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Minutes of the Monetary Policy Meeting

on April 30, 2003
(English translation prepared by the Bank's staff based on the Japanese original)

June 16, 2003
Bank of Japan

A Monetary Policy Meeting of the Bank of Japan Policy Board was held in the Head Office of the Bank of Japan in Tokyo on Wednesday, April 30, 2003, from 9:00 a.m. to 1:29 p.m.1

Policy Board Members Present
Mr. T. Fukui, Chairman, Governor of the Bank of Japan
Mr. T. Muto, Deputy Governor of the Bank of Japan
Mr. K. Iwata, Deputy Governor of the Bank of Japan
Mr. K. Ueda
Mr. T. Taya
Ms. M. Suda
Mr. S. Nakahara
Mr. H. Haru
Mr. T. Fukuma

Government Representatives Present
Mr. T. Taniguchi, Senior Vice Minister of Finance, Ministry of Finance
Mr. Y. Kobayashi, Vice Minister for Economic and Fiscal Policy, Cabinet Office

Reporting Staff
Mr. E. Hirano, Executive Director (Assistant Governor)
Mr. M. Shirakawa, Executive Director
Mr. A. Yamamoto, Executive Director
Mr. H. Yamaguchi, Adviser to the Governor, Policy Planning Office
Mr. T. Wada, Deputy Director-General, Policy Planning Office
Mr. S. Kushida, Director, Head of Planning Division I, Policy Planning Office
Mr. K. Yamamoto, Director-General, Financial Markets Department
Mr. H. Hayakawa, Director-General, Research and Statistics Department
Mr. K. Momma, Director, Head of Economic Research Division, Research and Statistics Department
Mr. A. Horii, Director-General, International Department

Secretariat of the Monetary Policy Meeting
Mr. Y. Hashimoto, Director-General, Secretariat of the Policy Board
Mr. Y. Nakayama, Adviser to the Governor, Secretariat of the Policy Board
Mr. N. Yoshioka, Director, Head of Planning Division II, Policy Planning Office 2
Mr. M. Ohsawa, Director, Head of Money and Capital Markets Division, Financial Markets Department 2
Mr. H. Onobuchi, Deputy Director, Secretariat of the Policy Board
Mr. K. Etoh, Senior Economist, Policy Planning Office
Mr. H. Yamaoka, Senior Economist, Policy Planning Office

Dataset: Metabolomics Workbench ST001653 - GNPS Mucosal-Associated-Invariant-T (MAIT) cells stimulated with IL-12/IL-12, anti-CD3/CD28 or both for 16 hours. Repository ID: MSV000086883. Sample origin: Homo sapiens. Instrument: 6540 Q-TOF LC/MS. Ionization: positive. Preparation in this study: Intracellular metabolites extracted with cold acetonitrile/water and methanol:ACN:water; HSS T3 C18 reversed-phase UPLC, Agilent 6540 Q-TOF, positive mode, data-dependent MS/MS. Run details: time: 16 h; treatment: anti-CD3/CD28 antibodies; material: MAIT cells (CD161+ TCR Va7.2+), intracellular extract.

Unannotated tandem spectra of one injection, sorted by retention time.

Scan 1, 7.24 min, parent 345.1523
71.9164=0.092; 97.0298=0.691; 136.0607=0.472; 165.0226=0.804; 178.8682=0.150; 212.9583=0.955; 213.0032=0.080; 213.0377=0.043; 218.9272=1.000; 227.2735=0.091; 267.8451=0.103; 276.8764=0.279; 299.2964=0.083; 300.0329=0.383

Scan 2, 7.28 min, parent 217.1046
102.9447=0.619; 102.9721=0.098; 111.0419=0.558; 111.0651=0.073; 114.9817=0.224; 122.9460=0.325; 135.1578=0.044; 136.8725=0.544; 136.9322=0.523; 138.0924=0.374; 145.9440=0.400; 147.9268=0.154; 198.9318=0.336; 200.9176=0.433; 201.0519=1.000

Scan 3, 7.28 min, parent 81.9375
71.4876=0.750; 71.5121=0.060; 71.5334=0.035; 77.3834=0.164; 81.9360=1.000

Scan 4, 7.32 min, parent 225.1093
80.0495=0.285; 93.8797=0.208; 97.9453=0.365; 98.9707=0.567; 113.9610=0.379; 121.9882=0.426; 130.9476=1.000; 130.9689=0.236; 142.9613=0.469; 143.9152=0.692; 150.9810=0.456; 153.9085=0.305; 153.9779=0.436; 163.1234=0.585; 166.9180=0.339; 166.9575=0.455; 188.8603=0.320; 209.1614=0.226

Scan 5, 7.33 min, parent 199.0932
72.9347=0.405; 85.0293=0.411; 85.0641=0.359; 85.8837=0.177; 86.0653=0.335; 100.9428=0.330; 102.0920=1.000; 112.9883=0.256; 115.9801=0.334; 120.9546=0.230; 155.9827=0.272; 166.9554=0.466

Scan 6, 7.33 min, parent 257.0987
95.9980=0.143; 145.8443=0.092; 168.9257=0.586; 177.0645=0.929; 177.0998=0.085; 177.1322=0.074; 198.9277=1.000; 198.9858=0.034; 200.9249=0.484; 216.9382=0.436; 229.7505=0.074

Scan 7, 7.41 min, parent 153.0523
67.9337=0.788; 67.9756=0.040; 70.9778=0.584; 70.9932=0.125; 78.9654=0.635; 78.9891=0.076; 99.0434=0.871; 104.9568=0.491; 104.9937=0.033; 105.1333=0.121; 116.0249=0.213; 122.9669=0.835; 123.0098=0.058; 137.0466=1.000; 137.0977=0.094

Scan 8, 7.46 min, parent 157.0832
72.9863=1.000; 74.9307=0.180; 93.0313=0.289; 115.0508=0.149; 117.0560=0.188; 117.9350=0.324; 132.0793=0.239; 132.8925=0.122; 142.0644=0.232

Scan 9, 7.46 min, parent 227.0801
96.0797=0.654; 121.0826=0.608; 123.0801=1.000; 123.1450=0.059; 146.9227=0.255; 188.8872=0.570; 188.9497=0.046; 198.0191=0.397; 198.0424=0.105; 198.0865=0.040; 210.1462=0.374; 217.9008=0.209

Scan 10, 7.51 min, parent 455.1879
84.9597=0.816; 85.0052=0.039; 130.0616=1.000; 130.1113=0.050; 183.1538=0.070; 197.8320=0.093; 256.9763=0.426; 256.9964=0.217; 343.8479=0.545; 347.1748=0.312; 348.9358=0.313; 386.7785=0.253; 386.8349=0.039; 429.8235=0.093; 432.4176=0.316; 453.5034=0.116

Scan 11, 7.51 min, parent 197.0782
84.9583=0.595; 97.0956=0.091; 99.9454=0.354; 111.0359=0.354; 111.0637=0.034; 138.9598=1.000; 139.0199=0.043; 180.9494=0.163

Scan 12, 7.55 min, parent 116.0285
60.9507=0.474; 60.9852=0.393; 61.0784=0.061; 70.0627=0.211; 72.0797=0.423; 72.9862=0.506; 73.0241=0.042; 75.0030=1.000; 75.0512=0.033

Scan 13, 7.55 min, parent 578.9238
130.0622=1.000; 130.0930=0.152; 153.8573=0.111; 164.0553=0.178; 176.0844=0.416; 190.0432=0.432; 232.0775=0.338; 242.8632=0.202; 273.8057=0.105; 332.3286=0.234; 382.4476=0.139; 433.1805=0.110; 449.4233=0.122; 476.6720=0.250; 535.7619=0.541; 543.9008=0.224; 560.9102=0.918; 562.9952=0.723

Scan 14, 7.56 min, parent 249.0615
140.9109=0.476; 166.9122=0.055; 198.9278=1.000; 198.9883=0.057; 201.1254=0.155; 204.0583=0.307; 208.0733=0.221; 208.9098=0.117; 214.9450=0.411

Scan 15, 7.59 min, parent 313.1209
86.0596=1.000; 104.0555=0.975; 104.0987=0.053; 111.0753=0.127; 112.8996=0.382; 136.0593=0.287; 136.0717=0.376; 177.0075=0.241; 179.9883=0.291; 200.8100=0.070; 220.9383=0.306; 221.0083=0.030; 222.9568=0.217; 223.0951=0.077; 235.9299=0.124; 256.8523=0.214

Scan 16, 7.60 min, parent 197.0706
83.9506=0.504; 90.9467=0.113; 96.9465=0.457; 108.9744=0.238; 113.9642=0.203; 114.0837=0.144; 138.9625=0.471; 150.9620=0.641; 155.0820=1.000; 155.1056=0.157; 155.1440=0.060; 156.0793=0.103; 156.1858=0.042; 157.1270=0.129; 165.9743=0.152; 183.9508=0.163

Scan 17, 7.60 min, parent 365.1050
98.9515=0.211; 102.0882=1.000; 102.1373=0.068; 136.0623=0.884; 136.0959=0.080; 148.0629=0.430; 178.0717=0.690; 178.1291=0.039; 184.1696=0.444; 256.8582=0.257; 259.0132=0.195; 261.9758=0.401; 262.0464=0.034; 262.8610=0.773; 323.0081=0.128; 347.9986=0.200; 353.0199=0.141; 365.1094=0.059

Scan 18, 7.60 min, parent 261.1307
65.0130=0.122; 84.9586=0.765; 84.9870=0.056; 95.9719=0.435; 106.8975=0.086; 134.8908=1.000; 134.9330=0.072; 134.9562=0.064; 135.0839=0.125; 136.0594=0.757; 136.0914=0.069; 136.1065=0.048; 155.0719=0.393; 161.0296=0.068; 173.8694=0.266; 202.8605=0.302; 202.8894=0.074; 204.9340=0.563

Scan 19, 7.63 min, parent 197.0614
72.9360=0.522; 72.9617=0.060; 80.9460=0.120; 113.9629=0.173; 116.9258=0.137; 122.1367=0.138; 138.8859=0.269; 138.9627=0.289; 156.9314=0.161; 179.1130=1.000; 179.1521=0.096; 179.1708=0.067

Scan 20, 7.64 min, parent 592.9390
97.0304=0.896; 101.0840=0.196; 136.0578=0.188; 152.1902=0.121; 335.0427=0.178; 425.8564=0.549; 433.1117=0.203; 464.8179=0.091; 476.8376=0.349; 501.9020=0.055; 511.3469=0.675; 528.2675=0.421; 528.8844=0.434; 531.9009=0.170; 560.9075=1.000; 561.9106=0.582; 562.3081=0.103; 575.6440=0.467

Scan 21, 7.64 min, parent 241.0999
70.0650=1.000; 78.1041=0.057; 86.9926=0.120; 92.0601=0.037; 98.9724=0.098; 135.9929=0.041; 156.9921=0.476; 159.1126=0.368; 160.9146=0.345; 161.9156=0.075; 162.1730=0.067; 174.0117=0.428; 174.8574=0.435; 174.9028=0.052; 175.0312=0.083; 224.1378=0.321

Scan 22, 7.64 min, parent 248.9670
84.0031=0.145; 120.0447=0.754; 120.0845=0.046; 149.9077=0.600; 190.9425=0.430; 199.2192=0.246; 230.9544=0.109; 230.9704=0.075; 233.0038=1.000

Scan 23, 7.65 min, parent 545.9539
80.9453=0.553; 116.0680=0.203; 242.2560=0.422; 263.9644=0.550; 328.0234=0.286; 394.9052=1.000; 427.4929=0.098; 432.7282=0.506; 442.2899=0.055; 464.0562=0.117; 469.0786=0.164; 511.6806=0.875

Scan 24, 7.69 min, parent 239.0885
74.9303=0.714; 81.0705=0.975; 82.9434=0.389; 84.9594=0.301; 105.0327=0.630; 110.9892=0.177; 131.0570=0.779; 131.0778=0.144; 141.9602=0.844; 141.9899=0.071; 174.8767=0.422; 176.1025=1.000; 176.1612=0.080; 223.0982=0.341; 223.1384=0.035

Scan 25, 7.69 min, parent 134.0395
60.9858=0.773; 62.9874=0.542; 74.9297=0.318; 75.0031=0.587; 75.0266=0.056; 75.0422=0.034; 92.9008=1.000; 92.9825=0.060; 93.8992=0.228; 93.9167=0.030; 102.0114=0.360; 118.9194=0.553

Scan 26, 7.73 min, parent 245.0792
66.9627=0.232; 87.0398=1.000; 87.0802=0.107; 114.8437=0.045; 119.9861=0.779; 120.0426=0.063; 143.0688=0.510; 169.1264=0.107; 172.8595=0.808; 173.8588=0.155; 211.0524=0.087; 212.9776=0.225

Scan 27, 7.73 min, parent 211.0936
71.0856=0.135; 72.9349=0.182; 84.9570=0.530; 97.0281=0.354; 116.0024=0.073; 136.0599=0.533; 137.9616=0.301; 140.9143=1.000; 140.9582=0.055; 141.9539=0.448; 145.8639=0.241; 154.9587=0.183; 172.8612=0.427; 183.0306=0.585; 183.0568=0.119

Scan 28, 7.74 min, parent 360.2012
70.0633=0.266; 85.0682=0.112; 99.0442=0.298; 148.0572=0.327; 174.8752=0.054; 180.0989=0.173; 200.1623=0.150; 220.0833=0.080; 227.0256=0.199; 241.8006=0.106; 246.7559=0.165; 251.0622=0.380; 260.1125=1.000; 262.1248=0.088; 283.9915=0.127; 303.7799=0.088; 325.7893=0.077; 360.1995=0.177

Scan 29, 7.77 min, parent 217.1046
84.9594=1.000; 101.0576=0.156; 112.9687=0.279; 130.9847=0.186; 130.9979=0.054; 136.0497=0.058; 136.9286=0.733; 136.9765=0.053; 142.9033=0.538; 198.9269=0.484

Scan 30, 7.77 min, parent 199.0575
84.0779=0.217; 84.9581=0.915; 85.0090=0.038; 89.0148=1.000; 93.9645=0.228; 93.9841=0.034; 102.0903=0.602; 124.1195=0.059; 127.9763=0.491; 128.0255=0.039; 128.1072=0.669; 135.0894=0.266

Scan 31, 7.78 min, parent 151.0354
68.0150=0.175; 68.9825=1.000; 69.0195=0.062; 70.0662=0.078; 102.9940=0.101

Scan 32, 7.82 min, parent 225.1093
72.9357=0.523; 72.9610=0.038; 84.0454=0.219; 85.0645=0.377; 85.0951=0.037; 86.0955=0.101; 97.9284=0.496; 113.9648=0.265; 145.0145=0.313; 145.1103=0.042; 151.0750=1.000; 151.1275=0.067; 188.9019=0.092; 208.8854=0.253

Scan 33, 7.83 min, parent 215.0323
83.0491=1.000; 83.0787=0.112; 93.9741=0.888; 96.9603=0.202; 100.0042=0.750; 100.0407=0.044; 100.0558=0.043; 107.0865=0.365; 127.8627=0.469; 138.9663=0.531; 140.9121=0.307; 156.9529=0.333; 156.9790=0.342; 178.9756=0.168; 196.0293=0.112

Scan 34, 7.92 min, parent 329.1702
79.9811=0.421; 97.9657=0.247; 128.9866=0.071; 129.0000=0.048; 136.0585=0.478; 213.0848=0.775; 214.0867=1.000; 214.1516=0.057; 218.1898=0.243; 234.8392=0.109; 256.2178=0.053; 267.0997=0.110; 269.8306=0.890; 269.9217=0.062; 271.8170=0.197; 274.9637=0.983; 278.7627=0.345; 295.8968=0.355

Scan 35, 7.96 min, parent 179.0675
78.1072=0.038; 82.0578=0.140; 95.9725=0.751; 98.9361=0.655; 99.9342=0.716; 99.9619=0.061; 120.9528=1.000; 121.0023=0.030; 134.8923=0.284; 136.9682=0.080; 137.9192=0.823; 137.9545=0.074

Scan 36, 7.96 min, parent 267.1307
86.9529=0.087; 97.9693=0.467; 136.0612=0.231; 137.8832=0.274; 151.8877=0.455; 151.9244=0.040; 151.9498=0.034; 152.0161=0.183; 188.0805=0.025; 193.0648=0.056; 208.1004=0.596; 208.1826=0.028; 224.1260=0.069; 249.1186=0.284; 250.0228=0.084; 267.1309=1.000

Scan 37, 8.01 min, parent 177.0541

1. The minutes of this meeting were approved by the Policy Board at the Monetary Policy Meeting held on June 10 and 11, 2003 as "a document which contains an outline of the discussion at the meeting" stipulated in Article 20, Paragraph 1 of the Bank of Japan Law of 1997. Those present are referred to by their titles at the time of the meeting.
  2. Messrs. Yoshioka and Ohsawa were present from 9:00 a.m. to 9:08 a.m.

I. Decision concerning an Amendment to the Guidelines on Eligible Collateral

A. Staff Proposal

The Industrial Revitalization Corporation of Japan (IRCJ), which was established on April 16, 2003, would finance its operation based on a government guarantee. The staff proposed that, to further facilitate money market operations, the Guidelines on Eligible Collateral be amended to allow the Bank to accept government-guaranteed loans on deeds to the IRCJ as collateral from April 30, 2003. The staff considered that this would also contribute to securing financial system stability by facilitating the IRCJ's financing.

B. Members' Discussion and Vote

Members voted unanimously to approve the proposal and agreed that the decision should be made public.

II. Summary of Staff Reports on Economic and Financial Developments 3

A. Money Market Operations in the Intermeeting Period

The Bank conducted market operations in accordance with the guideline decided at the previous meeting on April 7 and 8, 2003.4 It continued to aim higher than the ceiling of the target range, given that financial institutions were holding a larger amount of reserves due to concern about the situation in Iraq and the sluggishness in stock prices. Since late April, however, it had been decreasing the outstanding balance of current accounts at the Bank gradually, carefully monitoring developments in the market, partly reflecting the fact that the situation in Iraq was starting to settle down.

As a result of the Bank's operations, the weighted average of the uncollateralized overnight call rate remained at 0.001-0.002 percent.

B. Recent Developments in Financial Markets

Money market rates overall continued to be stable due to the Bank's provision of ample liquidity. Yields on financing bills (FBs) and treasury bills (TBs) as well as repo rates were, however, rising slightly, since financial institutions had become cautious in investing in these securities reflecting the fall in bank stocks.

In domestic capital markets, stock prices continued to weaken and long-term interest rates remained on a downward trend, despite the fact that the situation in Iraq was starting to settle down. These developments were due to the persistent uncertainty about the economic outlook, including the impact of severe acute respiratory syndrome (SARS).

The Nikkei 225 Stock Average remained weak, moving in the 7,500-8,000 yen range, while stock prices overseas were recovering. The weakness was attributable to the following factors: the persistent uncertainty about the outlook for Japan's economy and firms' business performance; and market participants' view that the supply-demand balance of the market would deteriorate due to selling of stocks by corporate pension funds, which were returning funds entrusted to them in order to discontinue acting on behalf of public pension funds. Long-term interest rates had declined further, since banks and pension funds had become increasingly active in investing in bonds with a maturity of ten years or longer.